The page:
Broadening the scope of self-defense into one that is more personal and truly of the “self” helps to build a framework for both the ethical and practical aspects of the pursuit of the martial arts. One must remember that the traditions and history of martial arts range from the peaceful Shaolin monks, who learned to defend themselves when their vows would not allow the use of weapons, through the samurai who seemed to be rising constantly, sword in hand, to some challenge to their personal honor or that of their master, to the present day spiritual warrior who pursues the ancient art of tai chi chuan in a park.

Many people have been deterred from the practice of martial arts simply because they don’t want to hurt anybody. Probably equal in numbers are those who don’t wish to get injured themselves, and are uncertain of how potentially lethal techniques can be learned without someone being hurt. However, as we have seen, it is precisely because of the respect, traditions, and attention to consistant progressive practice, that the long-term study of martial arts can offer a safe, effective approach to self-defense.

Although learning a few techniques in a seminar or a magazine article may in fact save someone’s life, the benefits of these experiences should not be confused with the rewards of a serious study of martial arts.

The difference between a woman who has just learned the eye poke, throat jab, or the traditional knee to the groin, and a woman practicing at an advanced level in a well-rounded martial arts school, is the degree of freedom from fear she experiences when walking down the street. The well-trained martial artist will still exercise caution and vigilance in her daily life, and not entertain illusions about being invulnerable to attack. However, she knows that if such a rare attack occurs, she possesses a range of well-practiced options, from escape to complete immobilization of the assailant. Depending upon the situation, she might even use her training to stay calm and talk her way out of immediate danger. The point is that her training allows her choices, including non-lethal restraining techniques, whereas the novice has no recourse but to the single, radical technique she has been taught.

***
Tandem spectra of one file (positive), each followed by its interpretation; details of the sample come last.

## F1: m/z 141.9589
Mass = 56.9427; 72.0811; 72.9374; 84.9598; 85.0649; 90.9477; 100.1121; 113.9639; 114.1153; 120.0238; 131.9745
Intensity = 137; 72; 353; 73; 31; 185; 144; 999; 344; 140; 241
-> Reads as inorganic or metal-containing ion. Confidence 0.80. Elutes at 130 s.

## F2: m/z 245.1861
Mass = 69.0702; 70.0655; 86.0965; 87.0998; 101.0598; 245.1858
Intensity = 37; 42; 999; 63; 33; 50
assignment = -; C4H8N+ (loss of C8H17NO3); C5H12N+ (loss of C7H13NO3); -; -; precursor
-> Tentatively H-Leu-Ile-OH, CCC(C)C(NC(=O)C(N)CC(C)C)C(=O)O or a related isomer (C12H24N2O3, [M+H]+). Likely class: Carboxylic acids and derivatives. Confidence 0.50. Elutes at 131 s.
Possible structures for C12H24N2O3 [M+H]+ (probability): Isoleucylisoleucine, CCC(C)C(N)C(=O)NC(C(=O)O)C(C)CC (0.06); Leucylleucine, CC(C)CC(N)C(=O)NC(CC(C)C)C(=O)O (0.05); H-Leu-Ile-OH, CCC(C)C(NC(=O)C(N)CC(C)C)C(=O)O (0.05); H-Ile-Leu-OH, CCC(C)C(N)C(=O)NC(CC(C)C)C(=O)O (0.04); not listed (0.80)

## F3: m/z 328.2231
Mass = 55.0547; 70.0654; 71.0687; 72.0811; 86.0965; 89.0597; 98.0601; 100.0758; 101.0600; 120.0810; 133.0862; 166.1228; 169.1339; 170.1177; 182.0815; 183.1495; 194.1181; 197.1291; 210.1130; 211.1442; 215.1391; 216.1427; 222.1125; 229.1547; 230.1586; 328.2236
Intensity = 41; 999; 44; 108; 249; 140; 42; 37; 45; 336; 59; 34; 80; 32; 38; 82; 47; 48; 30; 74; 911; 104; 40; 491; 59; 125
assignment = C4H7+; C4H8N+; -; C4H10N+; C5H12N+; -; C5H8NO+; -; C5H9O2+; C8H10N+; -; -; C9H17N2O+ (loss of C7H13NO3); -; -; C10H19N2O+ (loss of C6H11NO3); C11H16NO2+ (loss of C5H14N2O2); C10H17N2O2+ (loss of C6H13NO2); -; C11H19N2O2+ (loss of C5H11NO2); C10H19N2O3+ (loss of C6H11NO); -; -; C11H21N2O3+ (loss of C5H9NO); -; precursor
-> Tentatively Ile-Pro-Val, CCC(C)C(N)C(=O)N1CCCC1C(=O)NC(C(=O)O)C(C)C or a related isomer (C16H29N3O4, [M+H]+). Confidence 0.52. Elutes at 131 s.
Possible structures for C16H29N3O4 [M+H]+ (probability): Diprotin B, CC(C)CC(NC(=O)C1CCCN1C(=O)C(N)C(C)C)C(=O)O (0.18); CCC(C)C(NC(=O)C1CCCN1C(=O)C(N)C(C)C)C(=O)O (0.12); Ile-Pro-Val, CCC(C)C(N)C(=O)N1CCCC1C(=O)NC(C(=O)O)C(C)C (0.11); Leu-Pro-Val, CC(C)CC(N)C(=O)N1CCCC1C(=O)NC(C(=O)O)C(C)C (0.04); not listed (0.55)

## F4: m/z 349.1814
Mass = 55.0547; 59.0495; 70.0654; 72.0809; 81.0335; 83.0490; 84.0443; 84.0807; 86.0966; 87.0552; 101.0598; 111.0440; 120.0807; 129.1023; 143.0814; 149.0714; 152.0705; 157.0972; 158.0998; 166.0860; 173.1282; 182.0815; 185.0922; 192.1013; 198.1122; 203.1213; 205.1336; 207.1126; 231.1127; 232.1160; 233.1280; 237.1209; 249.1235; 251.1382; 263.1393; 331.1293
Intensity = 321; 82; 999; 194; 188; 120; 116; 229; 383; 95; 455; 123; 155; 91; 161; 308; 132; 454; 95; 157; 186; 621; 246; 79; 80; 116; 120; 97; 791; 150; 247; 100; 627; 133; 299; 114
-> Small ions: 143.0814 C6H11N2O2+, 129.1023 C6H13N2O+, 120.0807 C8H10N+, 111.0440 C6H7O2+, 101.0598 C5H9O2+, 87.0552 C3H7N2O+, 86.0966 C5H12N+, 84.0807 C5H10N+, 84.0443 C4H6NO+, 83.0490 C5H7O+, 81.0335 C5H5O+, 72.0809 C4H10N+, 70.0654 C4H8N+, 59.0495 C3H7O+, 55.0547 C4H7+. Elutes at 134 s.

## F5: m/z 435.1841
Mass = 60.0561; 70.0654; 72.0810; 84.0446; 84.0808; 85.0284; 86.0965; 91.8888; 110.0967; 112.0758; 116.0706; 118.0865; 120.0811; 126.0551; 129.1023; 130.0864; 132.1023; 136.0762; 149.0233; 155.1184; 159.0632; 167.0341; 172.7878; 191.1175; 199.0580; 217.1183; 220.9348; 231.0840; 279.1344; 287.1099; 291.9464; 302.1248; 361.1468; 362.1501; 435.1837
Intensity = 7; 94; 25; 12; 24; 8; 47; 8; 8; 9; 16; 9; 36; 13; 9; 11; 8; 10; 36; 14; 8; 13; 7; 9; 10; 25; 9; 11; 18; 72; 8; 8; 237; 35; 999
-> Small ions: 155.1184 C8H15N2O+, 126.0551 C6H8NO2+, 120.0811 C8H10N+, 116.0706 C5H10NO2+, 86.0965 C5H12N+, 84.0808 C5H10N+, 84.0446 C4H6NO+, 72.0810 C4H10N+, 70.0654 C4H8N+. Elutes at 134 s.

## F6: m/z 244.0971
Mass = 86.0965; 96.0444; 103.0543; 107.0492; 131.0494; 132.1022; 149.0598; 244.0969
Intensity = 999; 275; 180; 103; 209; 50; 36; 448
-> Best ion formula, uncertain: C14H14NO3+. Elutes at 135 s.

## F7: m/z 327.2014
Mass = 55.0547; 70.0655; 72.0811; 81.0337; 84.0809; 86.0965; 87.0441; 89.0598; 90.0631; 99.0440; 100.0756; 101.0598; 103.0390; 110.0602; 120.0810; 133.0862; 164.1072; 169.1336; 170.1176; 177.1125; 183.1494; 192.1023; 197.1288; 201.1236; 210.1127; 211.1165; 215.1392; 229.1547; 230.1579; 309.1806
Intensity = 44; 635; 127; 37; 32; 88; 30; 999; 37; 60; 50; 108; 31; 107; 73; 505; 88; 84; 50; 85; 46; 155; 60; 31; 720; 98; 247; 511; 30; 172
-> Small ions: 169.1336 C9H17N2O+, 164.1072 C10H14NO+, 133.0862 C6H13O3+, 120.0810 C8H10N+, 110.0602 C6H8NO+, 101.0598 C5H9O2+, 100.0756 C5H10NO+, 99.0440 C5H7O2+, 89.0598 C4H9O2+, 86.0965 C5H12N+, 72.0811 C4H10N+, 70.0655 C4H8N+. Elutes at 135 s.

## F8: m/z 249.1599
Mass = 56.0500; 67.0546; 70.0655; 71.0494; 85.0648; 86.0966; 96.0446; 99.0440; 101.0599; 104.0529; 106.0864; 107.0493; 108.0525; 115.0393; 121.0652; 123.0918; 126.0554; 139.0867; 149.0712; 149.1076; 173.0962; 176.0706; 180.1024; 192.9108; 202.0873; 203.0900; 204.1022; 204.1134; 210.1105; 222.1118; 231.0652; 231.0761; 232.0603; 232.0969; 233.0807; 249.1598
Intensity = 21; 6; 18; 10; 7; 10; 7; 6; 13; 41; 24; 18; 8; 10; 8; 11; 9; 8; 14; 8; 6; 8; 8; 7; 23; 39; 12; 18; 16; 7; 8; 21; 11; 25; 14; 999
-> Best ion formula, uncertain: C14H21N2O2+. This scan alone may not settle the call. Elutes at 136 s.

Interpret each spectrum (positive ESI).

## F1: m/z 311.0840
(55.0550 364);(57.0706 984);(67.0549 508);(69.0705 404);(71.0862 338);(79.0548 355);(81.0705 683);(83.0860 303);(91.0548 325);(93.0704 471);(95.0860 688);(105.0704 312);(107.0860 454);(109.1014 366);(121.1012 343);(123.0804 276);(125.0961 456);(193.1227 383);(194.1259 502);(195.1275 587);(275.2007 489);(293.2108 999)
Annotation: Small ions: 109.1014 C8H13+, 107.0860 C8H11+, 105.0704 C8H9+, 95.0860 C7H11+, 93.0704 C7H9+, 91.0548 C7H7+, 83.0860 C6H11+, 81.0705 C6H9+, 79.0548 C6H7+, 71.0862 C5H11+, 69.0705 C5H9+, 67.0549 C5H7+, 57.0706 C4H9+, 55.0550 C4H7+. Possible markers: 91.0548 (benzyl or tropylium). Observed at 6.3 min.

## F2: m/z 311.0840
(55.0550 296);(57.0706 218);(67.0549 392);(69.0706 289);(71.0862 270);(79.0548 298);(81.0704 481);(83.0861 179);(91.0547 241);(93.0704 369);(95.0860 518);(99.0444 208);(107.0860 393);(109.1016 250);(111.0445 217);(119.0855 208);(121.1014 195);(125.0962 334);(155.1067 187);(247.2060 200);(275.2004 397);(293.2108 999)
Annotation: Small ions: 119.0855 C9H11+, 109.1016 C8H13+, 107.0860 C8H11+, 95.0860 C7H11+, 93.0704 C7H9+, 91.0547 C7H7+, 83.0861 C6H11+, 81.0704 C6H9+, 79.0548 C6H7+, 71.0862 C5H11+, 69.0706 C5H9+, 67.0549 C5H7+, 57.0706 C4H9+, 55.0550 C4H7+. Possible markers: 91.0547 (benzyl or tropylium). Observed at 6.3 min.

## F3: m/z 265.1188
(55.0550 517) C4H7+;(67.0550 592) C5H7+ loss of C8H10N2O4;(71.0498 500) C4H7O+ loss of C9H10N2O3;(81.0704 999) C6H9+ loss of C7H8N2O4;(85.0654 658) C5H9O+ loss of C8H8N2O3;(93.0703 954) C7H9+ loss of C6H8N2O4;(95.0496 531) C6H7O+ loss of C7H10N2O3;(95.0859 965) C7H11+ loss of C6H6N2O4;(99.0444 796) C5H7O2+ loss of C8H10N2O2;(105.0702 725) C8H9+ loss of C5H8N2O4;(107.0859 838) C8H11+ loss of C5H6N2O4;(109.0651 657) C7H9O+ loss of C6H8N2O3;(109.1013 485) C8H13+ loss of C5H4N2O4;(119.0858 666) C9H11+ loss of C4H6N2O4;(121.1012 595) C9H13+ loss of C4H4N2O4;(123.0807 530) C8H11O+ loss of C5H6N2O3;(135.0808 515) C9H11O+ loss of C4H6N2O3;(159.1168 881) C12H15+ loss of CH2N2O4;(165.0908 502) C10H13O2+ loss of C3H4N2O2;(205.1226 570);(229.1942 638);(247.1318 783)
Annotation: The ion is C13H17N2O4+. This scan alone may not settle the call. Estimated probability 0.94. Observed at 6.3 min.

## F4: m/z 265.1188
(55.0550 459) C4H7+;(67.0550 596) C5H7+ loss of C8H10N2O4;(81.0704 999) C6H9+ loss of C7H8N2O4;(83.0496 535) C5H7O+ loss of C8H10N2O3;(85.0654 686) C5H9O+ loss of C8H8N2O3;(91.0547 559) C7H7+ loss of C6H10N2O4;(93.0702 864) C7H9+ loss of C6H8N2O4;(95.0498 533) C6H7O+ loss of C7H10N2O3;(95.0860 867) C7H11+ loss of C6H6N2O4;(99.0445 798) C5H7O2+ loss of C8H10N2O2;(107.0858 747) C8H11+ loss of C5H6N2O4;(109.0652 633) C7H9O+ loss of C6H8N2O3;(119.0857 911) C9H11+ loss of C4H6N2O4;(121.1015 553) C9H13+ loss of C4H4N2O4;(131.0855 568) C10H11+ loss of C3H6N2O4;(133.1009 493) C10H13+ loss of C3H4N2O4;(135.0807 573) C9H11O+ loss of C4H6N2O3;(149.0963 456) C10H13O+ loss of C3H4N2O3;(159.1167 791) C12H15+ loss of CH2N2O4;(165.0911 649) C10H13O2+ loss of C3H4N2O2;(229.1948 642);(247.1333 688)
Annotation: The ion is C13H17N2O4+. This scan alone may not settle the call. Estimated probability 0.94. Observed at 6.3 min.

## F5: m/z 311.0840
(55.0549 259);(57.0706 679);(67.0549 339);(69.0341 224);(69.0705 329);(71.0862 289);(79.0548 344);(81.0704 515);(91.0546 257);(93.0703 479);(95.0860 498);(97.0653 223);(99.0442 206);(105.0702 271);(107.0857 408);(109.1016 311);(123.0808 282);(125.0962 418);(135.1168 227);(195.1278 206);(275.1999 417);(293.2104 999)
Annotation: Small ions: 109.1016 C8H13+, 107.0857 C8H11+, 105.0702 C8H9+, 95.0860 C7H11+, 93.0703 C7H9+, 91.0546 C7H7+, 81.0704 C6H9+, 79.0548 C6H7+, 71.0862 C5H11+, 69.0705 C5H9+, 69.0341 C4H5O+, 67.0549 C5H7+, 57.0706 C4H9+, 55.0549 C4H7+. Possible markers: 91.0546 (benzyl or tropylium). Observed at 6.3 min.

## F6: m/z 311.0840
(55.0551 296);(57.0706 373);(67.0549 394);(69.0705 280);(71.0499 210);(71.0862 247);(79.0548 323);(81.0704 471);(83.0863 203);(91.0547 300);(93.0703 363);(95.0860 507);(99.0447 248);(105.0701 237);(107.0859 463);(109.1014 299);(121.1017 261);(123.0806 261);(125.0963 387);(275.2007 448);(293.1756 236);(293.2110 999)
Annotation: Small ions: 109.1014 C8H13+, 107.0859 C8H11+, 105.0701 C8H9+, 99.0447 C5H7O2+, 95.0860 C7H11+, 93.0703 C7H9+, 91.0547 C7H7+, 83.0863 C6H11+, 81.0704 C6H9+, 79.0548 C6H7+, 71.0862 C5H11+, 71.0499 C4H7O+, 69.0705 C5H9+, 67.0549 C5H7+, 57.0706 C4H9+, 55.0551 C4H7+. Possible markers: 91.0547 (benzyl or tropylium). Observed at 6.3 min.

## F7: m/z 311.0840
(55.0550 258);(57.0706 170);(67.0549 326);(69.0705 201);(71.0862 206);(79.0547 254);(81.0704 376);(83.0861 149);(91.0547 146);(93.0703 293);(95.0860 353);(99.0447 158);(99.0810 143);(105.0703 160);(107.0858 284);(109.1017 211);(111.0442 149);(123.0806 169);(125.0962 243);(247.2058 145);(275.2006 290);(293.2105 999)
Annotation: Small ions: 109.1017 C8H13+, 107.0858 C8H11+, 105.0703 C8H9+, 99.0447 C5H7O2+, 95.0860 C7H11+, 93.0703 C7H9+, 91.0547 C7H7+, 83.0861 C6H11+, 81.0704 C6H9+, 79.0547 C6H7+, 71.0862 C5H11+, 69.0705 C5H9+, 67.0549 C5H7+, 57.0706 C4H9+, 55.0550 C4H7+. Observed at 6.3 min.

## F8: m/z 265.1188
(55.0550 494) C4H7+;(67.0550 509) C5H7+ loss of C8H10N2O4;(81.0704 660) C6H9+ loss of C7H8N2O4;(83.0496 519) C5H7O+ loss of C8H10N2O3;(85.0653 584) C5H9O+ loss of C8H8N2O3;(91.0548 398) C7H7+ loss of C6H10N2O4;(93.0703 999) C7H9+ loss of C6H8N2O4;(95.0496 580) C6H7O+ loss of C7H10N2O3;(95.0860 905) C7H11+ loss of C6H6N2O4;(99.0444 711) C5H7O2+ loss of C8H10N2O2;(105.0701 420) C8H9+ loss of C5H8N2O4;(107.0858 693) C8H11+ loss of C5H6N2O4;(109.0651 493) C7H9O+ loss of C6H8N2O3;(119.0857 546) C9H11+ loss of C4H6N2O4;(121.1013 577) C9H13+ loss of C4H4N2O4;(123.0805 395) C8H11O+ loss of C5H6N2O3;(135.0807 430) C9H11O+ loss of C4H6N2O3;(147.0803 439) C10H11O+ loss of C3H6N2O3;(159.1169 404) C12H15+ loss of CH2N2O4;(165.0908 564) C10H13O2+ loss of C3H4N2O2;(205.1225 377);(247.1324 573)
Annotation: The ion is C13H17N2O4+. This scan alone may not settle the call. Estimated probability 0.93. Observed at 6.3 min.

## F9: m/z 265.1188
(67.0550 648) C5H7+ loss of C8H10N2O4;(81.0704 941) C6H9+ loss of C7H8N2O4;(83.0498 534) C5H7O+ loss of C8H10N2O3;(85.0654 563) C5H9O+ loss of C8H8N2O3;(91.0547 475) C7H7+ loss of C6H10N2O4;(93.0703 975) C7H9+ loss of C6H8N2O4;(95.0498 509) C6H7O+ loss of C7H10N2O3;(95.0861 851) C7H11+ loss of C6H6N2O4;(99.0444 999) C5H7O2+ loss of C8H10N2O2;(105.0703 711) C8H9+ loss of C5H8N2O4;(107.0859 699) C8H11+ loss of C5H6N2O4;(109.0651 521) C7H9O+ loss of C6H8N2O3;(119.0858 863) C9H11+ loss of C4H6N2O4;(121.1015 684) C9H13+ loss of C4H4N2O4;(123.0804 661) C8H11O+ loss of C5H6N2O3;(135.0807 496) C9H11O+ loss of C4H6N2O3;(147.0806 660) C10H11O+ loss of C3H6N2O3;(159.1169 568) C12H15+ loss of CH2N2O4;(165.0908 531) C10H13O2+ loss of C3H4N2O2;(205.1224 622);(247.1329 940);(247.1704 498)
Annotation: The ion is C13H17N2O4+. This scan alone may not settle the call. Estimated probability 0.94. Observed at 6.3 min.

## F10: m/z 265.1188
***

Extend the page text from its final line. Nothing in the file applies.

Obviously, it is not only women who are subject to violence and experience the immobilizing fear of attack. Many men join martial arts schools to learn self-defense, but for some reason are less willing to admit that motivation to others.

People with little training who find themselves in violent situations are often frozen by the enormity of having their worst fears realized, and this is compounded by the awful realization that they might have to kill someone to escape. The long-term effects of the violence on the psyche of those who survive such attacks can sometimes be worse than any physical damage.

Next >

Excerpt from “The Secret Art of Health & Fitness – Uncovered from the Martial Arts Masters” published book by Claudio Iedwab & Roxanne Standefer available at askSensei.com >>

Photos by ©2013 Roxanne Standefer




- What's Self-Defense - Part 1

- Why Do We Bow?

- Pearls of Gorindo...


back to top


« Click the Subscribe link on the left


Books banner


Call us now 613-327-3223 to book your Gorindo Intro Class








Gorindo Magazine #29 Gorindo Magazine #26 Gorindo Magazine #24 Gorindo Magazine #27Gorindo Magazine #30 Gorindo Magazine #28 Gorindo Magazine #25 Gorindo Magazine #31